miércoles, 9 de julio de 2014

Gwen & Gawie Fagan

Depending on where you stand, the Fagan’s self-built home ‘Die Es’ has a mountain or seaside backdrop. ‘Die Es’ – meaning ‘the hearth’ – is situated on the Atlantic Seaboard in Camps Bay, but it feels more like it’s on a little farm with its own private nature reserve. The house itself and most things in it are handmade by couple Gwen and Gawie Fagan, their son and three daughters. Today it’s just the two of them living here. It’s a magical place with magical people who have lived long and full lives.
Sitting around a table with Gwen and Gawie drinking a hot cup of Rooibos tea, we listen to a collection of stories experienced over almost a century. They speak about a career spanning almost 70 years, hard work and successes, and 65 years of marriage and family life.
As one of South Africa’s most celebrated architects, Gawie’s ideas concerning connecting architecture with the natural landscape were revolutionary. Over the years, Gwen played an instrumental role as a historical researcher and landscape planner in Gawie’s practice. Together they share a love of designing new buildings just as much as restoring old ones. via freundevonfreunden



viernes, 4 de julio de 2014

Summer, New England by Brian Ferry

Brian Ferry is NY-based photographer we don't need to present much because he is a splendid story-teller himself and presents his way of seeing life through his images. Mastermind of light and simple details, Brian is a poet of things we look at but don't see. His homeland project is a pure feast.


"I grew up in Connecticut and I really enjoy summertime in New England. There are many cliches about New England summers - the ocean, Cape Cod, lobster rolls, etc. All of these are probably true, but for me, there is something more subtle and expansive about summertime in New England. I think about colors and sounds and smells - a particular shade of green, a lonely fog, an open window, sticky and humid nights, a rum hangover, sitting on the porch in a thunderstorm. The necessity of changing your routine to deal with the heat & humidity, fleeing the sweltering city for the countryside, the sound of cicadas. I hate to romanticize things, and this is more about personal memory. This series of photos is my attempt to translate the feeling of my summers into images."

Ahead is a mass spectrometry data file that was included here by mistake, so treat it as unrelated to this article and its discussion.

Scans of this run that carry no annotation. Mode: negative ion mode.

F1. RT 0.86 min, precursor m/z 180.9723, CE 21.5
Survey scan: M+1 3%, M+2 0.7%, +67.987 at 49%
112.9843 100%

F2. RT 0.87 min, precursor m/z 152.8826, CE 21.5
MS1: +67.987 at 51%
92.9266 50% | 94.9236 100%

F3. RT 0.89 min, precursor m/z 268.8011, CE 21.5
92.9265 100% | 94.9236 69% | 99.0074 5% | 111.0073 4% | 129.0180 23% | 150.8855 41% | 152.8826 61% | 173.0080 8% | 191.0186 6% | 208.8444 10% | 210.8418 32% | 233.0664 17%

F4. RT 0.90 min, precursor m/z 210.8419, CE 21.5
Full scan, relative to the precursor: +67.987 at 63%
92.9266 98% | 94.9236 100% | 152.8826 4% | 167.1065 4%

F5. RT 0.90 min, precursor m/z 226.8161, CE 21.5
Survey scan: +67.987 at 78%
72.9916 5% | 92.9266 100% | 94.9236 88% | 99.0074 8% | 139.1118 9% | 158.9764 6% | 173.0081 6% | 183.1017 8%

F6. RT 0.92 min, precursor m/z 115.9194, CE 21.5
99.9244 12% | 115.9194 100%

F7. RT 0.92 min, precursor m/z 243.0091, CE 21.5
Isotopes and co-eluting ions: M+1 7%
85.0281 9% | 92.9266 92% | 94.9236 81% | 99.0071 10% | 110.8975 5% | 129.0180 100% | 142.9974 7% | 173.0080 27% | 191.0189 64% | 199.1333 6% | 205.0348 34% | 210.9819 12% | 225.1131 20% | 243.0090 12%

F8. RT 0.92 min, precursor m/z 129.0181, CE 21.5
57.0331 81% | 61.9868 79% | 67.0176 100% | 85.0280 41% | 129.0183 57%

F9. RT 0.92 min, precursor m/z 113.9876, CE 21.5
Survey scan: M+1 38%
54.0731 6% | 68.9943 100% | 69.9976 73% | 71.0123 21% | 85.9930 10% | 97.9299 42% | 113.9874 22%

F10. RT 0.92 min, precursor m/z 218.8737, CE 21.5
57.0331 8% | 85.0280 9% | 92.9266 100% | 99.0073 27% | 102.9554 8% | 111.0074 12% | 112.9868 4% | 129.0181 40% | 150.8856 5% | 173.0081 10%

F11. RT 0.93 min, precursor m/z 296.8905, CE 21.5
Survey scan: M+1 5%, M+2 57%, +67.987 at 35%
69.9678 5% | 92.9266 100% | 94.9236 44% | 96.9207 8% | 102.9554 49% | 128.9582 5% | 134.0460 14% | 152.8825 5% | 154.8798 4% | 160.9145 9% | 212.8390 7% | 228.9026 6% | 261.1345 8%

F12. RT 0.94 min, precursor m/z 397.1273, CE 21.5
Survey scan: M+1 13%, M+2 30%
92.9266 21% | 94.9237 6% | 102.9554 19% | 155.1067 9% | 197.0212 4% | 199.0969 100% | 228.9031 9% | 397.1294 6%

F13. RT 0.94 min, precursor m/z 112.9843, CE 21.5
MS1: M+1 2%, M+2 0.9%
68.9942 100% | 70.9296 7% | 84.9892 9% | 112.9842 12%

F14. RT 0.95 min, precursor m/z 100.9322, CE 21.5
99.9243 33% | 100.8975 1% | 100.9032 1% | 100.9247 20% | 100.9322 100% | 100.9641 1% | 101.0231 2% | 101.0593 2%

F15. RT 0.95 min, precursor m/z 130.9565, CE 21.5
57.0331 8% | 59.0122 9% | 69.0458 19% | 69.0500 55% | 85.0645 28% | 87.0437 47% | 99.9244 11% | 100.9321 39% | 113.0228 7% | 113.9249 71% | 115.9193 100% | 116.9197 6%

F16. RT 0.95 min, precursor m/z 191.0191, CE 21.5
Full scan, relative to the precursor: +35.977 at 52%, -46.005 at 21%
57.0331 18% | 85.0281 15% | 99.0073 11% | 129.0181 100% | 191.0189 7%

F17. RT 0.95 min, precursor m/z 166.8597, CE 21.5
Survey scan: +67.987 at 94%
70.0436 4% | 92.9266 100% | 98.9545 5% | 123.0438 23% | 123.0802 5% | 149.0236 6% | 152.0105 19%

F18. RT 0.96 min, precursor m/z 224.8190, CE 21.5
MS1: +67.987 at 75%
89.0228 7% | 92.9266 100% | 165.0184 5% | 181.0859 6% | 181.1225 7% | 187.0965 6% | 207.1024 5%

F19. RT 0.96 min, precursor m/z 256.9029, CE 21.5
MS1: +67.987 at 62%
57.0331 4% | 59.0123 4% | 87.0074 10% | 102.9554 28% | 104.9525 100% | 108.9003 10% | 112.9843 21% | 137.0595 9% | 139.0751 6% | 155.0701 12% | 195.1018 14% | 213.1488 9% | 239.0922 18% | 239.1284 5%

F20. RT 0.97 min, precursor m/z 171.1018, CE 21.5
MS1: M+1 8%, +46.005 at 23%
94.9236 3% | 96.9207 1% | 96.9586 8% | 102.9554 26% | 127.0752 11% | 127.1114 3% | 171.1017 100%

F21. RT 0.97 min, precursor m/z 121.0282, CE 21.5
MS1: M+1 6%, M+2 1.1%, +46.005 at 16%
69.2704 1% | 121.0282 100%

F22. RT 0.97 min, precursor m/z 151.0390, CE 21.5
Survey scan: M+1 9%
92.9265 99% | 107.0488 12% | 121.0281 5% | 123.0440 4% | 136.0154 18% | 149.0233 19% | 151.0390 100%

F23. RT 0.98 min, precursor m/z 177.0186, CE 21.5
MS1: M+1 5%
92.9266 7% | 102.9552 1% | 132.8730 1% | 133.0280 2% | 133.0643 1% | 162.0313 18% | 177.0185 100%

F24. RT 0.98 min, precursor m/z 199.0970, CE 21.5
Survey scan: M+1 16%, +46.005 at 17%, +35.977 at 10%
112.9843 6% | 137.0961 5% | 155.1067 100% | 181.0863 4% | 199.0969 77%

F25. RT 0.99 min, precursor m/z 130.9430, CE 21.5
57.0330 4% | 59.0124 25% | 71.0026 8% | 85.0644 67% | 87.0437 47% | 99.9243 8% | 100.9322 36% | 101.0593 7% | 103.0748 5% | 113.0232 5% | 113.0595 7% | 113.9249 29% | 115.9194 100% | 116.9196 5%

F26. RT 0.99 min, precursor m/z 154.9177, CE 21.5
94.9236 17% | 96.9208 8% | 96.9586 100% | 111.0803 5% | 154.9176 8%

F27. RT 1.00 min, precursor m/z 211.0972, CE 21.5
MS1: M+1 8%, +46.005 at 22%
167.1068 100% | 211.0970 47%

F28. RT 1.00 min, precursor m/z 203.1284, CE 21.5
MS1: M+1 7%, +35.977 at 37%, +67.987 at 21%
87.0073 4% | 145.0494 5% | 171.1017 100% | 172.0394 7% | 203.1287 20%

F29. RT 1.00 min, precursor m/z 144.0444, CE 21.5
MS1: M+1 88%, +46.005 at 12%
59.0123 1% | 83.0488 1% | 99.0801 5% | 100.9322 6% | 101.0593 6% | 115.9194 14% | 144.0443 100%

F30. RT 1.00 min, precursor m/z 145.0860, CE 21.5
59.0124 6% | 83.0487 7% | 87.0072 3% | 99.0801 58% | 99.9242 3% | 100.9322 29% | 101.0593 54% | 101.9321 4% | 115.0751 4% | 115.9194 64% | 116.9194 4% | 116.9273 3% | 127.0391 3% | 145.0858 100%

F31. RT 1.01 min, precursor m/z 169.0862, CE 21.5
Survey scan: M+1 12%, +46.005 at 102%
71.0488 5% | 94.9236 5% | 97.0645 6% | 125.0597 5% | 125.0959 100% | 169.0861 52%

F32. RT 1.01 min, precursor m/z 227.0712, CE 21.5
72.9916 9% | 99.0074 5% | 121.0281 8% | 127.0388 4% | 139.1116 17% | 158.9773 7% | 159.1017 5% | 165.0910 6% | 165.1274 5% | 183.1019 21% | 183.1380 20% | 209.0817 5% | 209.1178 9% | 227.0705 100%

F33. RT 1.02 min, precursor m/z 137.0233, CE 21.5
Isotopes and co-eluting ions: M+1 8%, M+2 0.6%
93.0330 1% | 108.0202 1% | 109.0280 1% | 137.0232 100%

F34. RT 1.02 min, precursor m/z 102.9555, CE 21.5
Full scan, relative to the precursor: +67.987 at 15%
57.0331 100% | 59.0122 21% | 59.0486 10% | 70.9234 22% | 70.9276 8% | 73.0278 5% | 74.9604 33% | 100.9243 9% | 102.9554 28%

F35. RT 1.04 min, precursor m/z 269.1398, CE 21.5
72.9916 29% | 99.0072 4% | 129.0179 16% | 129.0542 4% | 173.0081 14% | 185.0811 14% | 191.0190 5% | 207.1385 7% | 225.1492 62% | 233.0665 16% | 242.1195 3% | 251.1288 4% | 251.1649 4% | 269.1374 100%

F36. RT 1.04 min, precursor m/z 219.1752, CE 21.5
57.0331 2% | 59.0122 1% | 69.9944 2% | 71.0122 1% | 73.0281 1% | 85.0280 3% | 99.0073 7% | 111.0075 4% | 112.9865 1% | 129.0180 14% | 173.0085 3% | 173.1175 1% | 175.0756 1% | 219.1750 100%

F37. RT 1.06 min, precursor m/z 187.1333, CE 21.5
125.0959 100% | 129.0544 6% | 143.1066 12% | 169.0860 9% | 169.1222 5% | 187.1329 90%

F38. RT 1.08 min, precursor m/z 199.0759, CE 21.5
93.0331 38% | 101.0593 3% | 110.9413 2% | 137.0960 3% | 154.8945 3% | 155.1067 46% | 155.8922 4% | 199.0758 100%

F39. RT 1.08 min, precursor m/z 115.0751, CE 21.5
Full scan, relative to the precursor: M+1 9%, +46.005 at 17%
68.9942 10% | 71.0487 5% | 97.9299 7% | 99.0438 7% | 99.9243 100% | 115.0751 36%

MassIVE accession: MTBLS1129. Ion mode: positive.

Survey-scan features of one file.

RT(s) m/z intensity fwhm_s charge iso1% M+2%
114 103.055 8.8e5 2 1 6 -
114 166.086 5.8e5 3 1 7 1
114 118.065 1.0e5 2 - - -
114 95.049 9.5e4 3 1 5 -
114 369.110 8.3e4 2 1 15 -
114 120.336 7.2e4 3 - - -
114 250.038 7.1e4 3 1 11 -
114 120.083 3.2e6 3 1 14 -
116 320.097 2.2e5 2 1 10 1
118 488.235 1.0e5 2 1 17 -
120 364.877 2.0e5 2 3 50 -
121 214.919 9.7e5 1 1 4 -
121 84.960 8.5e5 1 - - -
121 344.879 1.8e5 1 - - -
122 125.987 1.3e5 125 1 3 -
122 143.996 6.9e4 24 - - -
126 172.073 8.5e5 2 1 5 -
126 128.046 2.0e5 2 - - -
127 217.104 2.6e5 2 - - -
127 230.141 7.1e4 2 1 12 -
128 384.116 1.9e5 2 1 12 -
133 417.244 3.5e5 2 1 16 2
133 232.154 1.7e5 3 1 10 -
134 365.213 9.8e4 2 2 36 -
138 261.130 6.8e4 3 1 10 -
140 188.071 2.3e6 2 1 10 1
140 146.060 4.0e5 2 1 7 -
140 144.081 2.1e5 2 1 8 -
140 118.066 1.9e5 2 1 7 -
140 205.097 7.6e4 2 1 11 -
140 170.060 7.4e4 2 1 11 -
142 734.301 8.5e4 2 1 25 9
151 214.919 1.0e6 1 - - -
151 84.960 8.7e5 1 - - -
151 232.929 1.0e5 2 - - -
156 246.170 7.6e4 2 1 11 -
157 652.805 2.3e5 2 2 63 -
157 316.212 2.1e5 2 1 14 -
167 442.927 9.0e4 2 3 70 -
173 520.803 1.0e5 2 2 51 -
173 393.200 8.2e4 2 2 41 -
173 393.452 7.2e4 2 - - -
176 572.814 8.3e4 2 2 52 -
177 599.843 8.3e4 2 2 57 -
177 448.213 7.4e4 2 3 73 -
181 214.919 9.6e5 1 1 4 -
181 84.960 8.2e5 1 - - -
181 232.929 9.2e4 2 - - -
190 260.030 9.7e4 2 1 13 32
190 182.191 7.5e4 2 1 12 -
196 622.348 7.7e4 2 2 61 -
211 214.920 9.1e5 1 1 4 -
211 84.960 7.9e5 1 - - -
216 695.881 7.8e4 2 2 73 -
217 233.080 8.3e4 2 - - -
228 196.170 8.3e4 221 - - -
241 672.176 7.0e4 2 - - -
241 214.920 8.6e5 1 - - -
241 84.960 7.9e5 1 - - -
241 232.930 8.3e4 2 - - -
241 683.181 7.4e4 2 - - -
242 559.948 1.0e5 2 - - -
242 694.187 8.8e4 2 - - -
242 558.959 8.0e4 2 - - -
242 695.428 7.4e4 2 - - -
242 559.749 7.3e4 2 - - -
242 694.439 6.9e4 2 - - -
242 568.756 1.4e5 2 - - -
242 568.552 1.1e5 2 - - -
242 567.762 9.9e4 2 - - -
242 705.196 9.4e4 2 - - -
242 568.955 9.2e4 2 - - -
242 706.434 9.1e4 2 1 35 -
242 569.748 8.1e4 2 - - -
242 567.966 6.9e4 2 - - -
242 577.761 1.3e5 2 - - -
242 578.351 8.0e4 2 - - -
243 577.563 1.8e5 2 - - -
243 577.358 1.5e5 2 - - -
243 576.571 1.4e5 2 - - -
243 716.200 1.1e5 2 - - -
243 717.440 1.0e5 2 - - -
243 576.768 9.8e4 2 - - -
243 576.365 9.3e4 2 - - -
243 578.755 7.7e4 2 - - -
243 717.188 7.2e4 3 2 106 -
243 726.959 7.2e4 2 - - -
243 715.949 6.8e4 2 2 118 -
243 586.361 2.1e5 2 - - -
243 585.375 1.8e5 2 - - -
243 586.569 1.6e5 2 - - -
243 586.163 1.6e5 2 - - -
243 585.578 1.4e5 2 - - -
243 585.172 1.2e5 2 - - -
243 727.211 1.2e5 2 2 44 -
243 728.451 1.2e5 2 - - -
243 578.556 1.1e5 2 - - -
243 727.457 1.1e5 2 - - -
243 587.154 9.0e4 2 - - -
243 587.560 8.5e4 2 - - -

Words: Brian Ferry, Thisispaper
Photography: Brian Ferry


Studio Job / Antwerp

miércoles, 2 de julio de 2014

Leth & Gori / Brick house

LETH & GORI is a young Danish architecture office founded by Uffe Leth and Karsten Gori.Their identity and philosophy that speaks through extremely rafined works calls: "Design is about making the right decisions. Sometimes design is doing everything. Sometimes design is doing nothing." In this amazing project they pose a question: What if a house can last at least five generations instead of two? By revisiting materials and solutions from historic houses which have proven to be robust and have a long life span a new type of contemporary sustainable house is created. Danish design wins today.


"Brick House has two main objectives; to create a house which is maintenance free for 50 years; and to create a house with a life span of minimum 150 years. Brick House is based on a vision of a house that is alive and can breathe. This vision is realised by reducing the wall construction of the house to one material; clay. By using clay blocks and bricks a solid and homogeneous and first of all simple outer wall is created. This outer wall is diffusion-open thus allowing the building to breathe just like the traditional solid brick houses that have proven to last. In addition the reduction to one wall material reduces the number of joints between different materials and the potential building mistakes that these joints traditionally causes. The solid brick walls result in a robust and healthy house with a long lifespan, good indoor climate and low maintenance. Brick House rediscovers knowledge and techniques from traditional brick houses in Denmark. 
Especially the houses from the era of the National Association for Better Building Traditions [Bedre Byggeskik] from the beginning of the 20’est century has served as examples. As the name suggests these houses have a strong focus on creating buildings that are built well with good technical solutions, craftsmanship and materials.”



Words: Leth & Gori, Thisispaper
Photography: Laura Stamer/Stamers Kontor